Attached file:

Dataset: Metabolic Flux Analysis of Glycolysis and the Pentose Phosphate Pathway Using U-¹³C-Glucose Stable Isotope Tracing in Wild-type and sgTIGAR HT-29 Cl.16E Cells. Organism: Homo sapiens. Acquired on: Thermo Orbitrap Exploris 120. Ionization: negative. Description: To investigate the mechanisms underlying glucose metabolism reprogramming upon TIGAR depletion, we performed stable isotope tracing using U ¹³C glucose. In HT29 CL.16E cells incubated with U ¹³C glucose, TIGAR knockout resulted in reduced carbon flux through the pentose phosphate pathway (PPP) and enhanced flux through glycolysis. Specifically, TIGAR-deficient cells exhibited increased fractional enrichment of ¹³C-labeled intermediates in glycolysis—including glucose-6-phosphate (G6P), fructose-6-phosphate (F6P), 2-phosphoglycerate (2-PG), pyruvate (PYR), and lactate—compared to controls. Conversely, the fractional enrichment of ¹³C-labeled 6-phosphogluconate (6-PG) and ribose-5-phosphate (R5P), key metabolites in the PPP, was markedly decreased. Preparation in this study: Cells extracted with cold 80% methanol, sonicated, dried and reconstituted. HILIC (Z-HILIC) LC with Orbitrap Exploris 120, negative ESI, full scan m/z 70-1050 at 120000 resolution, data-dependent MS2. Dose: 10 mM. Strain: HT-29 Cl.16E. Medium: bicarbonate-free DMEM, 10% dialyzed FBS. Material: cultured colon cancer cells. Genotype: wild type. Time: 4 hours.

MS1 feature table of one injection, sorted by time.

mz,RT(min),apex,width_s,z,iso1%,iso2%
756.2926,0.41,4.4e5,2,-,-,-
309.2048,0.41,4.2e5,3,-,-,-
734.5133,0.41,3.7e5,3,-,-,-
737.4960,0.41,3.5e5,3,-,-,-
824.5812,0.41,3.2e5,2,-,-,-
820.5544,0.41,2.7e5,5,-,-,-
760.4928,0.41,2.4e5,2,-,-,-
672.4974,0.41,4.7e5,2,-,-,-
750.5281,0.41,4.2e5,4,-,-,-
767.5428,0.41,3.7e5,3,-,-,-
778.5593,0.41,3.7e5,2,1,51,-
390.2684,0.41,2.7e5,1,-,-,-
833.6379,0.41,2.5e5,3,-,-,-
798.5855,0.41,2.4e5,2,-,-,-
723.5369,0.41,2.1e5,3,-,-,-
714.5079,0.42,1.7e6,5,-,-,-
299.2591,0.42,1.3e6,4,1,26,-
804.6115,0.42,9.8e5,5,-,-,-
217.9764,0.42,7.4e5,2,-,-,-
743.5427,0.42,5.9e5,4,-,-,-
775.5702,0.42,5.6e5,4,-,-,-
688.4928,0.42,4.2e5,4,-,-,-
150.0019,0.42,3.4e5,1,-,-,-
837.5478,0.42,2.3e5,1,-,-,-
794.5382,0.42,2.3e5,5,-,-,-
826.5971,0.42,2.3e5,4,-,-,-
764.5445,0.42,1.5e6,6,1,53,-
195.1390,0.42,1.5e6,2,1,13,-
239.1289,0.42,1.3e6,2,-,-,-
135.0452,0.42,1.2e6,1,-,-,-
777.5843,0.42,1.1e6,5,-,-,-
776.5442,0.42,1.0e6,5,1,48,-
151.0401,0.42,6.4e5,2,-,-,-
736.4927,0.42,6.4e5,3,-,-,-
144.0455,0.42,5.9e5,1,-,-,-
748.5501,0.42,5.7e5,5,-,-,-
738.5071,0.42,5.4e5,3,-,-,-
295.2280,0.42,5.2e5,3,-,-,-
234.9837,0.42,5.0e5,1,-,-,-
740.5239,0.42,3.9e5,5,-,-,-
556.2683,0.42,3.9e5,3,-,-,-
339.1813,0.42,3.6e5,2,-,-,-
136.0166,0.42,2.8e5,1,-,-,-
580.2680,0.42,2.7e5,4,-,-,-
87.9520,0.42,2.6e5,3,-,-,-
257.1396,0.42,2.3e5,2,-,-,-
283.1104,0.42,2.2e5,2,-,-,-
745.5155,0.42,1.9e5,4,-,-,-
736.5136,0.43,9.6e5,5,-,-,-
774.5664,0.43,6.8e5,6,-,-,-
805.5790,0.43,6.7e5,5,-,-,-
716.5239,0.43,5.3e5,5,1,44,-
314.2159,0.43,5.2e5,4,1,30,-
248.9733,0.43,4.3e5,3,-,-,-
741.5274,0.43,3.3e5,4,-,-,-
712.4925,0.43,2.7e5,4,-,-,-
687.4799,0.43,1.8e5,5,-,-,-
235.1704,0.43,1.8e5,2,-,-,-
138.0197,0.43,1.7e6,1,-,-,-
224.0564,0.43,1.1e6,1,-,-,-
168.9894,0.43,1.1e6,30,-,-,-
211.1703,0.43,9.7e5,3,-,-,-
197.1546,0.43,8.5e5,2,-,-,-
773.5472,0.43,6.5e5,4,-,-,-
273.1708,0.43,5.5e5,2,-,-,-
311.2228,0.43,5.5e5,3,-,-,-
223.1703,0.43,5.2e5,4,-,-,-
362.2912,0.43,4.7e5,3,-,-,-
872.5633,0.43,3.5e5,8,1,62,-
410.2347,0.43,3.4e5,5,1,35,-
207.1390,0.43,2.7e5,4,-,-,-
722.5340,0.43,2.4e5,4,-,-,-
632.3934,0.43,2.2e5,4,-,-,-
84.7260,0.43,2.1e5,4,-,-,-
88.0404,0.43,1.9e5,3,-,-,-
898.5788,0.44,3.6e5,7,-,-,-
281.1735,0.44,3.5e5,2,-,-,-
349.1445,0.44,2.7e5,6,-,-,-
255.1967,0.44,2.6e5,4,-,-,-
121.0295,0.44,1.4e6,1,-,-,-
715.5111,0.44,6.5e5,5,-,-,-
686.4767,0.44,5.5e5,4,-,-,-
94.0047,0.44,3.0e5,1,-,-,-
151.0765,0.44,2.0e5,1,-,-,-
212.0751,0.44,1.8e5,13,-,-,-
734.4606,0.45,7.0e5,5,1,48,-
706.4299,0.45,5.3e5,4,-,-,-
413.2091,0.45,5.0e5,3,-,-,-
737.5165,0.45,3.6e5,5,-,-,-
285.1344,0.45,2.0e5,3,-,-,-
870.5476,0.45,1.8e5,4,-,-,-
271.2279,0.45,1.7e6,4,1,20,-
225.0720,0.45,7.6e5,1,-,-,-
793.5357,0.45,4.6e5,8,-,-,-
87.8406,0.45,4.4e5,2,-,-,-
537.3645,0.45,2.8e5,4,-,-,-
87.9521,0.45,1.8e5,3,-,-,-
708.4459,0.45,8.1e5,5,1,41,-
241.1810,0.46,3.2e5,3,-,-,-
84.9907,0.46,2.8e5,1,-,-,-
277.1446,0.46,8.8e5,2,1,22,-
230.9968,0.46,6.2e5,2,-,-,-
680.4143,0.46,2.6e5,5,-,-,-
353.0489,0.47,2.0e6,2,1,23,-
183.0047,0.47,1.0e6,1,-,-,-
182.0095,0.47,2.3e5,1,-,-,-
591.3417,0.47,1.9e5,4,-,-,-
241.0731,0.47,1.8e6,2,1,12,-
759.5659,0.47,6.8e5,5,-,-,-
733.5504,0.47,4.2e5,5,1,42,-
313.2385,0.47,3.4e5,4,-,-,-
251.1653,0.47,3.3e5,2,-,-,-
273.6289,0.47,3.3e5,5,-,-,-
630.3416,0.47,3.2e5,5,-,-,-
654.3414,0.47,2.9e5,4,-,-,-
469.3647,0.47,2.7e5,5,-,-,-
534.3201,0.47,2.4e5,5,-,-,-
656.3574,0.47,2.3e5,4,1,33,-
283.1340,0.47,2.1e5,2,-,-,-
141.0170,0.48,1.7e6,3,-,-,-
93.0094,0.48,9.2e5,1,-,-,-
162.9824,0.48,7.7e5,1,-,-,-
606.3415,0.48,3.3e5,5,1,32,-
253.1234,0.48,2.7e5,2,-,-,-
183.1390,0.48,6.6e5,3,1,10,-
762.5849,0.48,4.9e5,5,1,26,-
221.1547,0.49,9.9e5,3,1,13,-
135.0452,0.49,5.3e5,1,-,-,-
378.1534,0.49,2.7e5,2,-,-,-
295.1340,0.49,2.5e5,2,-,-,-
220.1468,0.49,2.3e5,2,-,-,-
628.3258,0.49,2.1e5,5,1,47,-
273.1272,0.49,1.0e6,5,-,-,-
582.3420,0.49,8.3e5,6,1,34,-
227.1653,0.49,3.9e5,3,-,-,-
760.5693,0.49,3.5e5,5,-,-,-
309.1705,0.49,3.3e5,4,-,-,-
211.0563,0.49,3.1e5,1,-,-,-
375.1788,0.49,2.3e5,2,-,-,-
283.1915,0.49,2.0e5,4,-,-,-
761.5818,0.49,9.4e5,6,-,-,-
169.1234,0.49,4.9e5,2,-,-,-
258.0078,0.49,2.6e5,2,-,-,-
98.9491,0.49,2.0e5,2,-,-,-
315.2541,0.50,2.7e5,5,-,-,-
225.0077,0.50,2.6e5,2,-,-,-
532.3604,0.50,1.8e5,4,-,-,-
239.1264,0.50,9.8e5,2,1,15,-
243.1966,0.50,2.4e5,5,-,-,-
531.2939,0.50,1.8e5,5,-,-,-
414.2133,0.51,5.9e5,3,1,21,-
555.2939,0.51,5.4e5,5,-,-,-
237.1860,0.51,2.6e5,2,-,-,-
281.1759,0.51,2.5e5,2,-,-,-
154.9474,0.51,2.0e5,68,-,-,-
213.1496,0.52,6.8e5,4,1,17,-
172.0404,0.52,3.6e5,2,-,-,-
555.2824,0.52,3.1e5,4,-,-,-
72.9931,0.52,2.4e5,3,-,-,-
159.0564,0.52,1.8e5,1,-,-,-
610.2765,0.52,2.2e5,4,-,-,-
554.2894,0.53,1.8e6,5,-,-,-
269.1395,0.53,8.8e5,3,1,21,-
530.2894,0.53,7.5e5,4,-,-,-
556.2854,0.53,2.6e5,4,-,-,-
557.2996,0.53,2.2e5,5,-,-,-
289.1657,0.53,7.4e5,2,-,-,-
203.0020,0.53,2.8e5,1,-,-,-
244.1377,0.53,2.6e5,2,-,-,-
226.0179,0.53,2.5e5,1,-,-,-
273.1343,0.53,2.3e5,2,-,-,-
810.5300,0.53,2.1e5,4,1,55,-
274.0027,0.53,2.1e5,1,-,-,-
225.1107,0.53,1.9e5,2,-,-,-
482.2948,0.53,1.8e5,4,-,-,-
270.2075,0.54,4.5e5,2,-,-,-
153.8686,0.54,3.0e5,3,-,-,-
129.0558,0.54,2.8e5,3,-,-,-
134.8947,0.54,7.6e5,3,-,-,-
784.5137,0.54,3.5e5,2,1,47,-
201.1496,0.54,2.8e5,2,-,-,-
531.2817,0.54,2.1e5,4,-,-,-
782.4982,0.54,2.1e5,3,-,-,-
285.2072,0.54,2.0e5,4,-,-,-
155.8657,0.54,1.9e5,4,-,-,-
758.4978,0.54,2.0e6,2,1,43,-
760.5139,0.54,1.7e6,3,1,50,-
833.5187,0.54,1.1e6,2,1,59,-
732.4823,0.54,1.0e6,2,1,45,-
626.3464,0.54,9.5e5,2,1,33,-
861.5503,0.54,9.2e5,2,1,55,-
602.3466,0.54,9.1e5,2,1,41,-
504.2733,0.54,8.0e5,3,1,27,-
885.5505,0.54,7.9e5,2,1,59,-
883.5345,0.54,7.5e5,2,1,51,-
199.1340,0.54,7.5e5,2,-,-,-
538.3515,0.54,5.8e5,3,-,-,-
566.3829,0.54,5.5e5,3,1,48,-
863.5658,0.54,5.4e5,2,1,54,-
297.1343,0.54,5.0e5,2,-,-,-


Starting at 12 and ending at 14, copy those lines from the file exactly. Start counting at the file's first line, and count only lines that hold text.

750.5281,0.41,4.2e5,4,-,-,-
767.5428,0.41,3.7e5,3,-,-,-
778.5593,0.41,3.7e5,2,1,51,-